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Economic Development
Economic Development

Economic development doesn't have to mean giving corporations tax incentives to move to town. That's why, at Strong Towns, we explore other methods of economic development, such as economic gardening and entrepreneurship, that won't break the bank. 

This page is dedicated to all conversations related to economic development. Consider starting with one of the following: 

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Programs that encourage underrepresented groups to invest in their communities

My goal is to collaborate with policy and industry leaders to develop programs and incentives that will increase the opportunity for underrepresented residents to purchase properties, homes, or start businesses. Most importantly, market industry leaders to invest in community programs, such as cultural events, career mentor programs that will work with underrepresented talent, and career pathway programs for youth. 

Does any professionals have any stories on any successes that their cities accomplished in these types of programs? 


I'm a city councillor and when I approach certains ideas such as stopping peripheral growth in order to concentrate on development in areas that are already built, I often receive the answer that this will cause unwanted inflation of the cost of remaining land that's not yet built. In return, this is seen as rising the cost of life in a municipality whose average household income is below the province's average.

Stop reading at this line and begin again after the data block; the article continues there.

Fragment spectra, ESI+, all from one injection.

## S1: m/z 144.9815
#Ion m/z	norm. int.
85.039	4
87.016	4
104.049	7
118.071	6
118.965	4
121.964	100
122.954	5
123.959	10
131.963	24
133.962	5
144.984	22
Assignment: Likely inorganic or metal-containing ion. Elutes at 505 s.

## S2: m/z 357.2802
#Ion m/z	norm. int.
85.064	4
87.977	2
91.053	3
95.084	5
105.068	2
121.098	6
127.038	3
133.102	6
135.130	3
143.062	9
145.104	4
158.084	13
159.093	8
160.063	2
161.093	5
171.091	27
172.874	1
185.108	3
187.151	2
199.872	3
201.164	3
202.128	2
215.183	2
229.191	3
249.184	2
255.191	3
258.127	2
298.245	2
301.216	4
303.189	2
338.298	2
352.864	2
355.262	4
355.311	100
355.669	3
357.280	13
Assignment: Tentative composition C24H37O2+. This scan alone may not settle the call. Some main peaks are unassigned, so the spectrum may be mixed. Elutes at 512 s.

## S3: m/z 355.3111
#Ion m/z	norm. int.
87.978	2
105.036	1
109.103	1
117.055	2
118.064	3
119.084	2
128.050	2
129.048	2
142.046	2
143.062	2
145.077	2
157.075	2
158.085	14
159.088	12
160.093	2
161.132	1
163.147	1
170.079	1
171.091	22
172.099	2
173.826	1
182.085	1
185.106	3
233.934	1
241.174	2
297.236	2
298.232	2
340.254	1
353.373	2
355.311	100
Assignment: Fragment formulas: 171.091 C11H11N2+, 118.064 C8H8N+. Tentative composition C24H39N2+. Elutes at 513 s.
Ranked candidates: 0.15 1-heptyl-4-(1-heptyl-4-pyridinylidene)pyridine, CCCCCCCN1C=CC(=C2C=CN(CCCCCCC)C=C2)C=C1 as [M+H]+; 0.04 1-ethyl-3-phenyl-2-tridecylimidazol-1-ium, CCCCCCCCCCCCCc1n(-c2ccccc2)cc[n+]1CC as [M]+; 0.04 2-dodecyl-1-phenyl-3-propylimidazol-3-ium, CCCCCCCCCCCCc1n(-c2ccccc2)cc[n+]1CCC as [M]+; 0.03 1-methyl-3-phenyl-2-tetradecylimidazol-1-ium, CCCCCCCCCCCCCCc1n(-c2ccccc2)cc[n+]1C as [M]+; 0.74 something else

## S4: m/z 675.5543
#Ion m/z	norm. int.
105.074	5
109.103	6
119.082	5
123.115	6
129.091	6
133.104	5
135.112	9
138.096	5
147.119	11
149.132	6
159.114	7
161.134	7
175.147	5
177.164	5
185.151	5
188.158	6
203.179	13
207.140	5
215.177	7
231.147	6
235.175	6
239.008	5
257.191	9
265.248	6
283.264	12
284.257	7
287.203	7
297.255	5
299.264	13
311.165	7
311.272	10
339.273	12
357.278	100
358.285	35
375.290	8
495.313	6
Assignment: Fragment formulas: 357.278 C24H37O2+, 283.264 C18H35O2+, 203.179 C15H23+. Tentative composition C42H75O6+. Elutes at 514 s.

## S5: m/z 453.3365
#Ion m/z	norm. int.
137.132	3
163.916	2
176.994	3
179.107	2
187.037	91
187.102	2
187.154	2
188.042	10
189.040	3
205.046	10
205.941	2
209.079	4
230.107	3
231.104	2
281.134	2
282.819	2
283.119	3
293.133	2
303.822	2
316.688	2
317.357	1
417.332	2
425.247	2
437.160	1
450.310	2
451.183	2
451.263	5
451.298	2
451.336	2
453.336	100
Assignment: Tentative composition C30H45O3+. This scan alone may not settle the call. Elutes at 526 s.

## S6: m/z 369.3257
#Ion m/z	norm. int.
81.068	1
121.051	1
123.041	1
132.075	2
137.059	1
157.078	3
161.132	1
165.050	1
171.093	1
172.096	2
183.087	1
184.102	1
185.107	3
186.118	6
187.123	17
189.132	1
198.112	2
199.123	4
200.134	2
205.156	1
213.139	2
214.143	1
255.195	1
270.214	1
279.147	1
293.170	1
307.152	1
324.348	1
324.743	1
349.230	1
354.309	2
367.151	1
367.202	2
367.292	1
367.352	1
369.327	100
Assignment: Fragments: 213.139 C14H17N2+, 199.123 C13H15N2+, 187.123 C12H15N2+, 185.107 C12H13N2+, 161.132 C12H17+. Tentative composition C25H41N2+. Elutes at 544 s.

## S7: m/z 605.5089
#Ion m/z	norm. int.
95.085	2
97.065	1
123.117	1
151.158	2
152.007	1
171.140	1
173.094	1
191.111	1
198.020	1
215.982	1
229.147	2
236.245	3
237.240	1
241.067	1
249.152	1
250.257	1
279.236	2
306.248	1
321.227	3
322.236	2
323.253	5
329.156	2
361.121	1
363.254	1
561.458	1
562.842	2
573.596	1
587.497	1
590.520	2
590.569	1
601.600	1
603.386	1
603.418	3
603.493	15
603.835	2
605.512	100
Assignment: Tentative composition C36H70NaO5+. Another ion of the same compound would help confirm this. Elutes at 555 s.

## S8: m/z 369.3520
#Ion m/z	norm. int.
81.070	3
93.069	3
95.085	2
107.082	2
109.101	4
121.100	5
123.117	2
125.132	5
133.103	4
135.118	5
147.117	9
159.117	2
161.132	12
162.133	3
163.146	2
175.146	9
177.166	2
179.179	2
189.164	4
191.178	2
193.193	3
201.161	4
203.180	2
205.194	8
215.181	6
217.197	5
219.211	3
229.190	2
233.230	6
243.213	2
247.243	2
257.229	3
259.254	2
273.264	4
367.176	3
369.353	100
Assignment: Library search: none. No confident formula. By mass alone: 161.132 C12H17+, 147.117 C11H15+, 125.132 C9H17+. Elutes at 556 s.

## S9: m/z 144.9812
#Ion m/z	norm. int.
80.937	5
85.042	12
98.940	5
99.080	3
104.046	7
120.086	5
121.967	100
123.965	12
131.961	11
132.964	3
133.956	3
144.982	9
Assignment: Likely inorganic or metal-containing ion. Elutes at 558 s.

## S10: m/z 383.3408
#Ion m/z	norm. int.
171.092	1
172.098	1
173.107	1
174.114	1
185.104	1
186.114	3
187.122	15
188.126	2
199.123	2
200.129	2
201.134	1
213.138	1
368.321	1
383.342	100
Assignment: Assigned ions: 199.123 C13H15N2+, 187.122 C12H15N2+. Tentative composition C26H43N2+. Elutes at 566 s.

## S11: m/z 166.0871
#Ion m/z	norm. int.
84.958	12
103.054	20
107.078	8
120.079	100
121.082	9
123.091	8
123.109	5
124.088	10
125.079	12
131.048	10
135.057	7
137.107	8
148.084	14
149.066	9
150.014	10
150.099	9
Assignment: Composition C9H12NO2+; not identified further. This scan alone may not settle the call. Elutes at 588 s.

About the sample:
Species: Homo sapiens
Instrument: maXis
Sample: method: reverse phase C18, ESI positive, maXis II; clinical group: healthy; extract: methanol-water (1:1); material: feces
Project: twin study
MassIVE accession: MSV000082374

What would be some key elements to bring forward to answer this preoccupation about inflation?

Norm Van Eeden PetersmanStrong Towns Member
Pastor | Model Train Enthusiast | West Coast Liberal Conservative

Am I correct in seeing layers of compatibility between Kate Raworth's "Doughnut Model" and Strong Towns thinking about resiliency and the pitfalls of our addiction to growth?

Forgive me if this ground has already been covered elsewhere - link me in the comments if so.

Over at The Guardian, a fascinating piece outlines the City of Amsterdam's commitment to follow the "Doughnut Model" proposed by Kate Raworth. It is touted as an alternative economic strategy that better accounts for the disparate needs of the vulnerable and takes into account the carrying capacity of our environmental and sociological systems.

From the article:

The inner ring of her donut sets out the minimum we need to lead a good life, derived from the UN’s sustainable development goals and... (More)

Here is a Google Maps version of my city, Ferndale, WA. Addresses are marked by different color markers based on their Property Tax $ per Acre calculation. Check it out!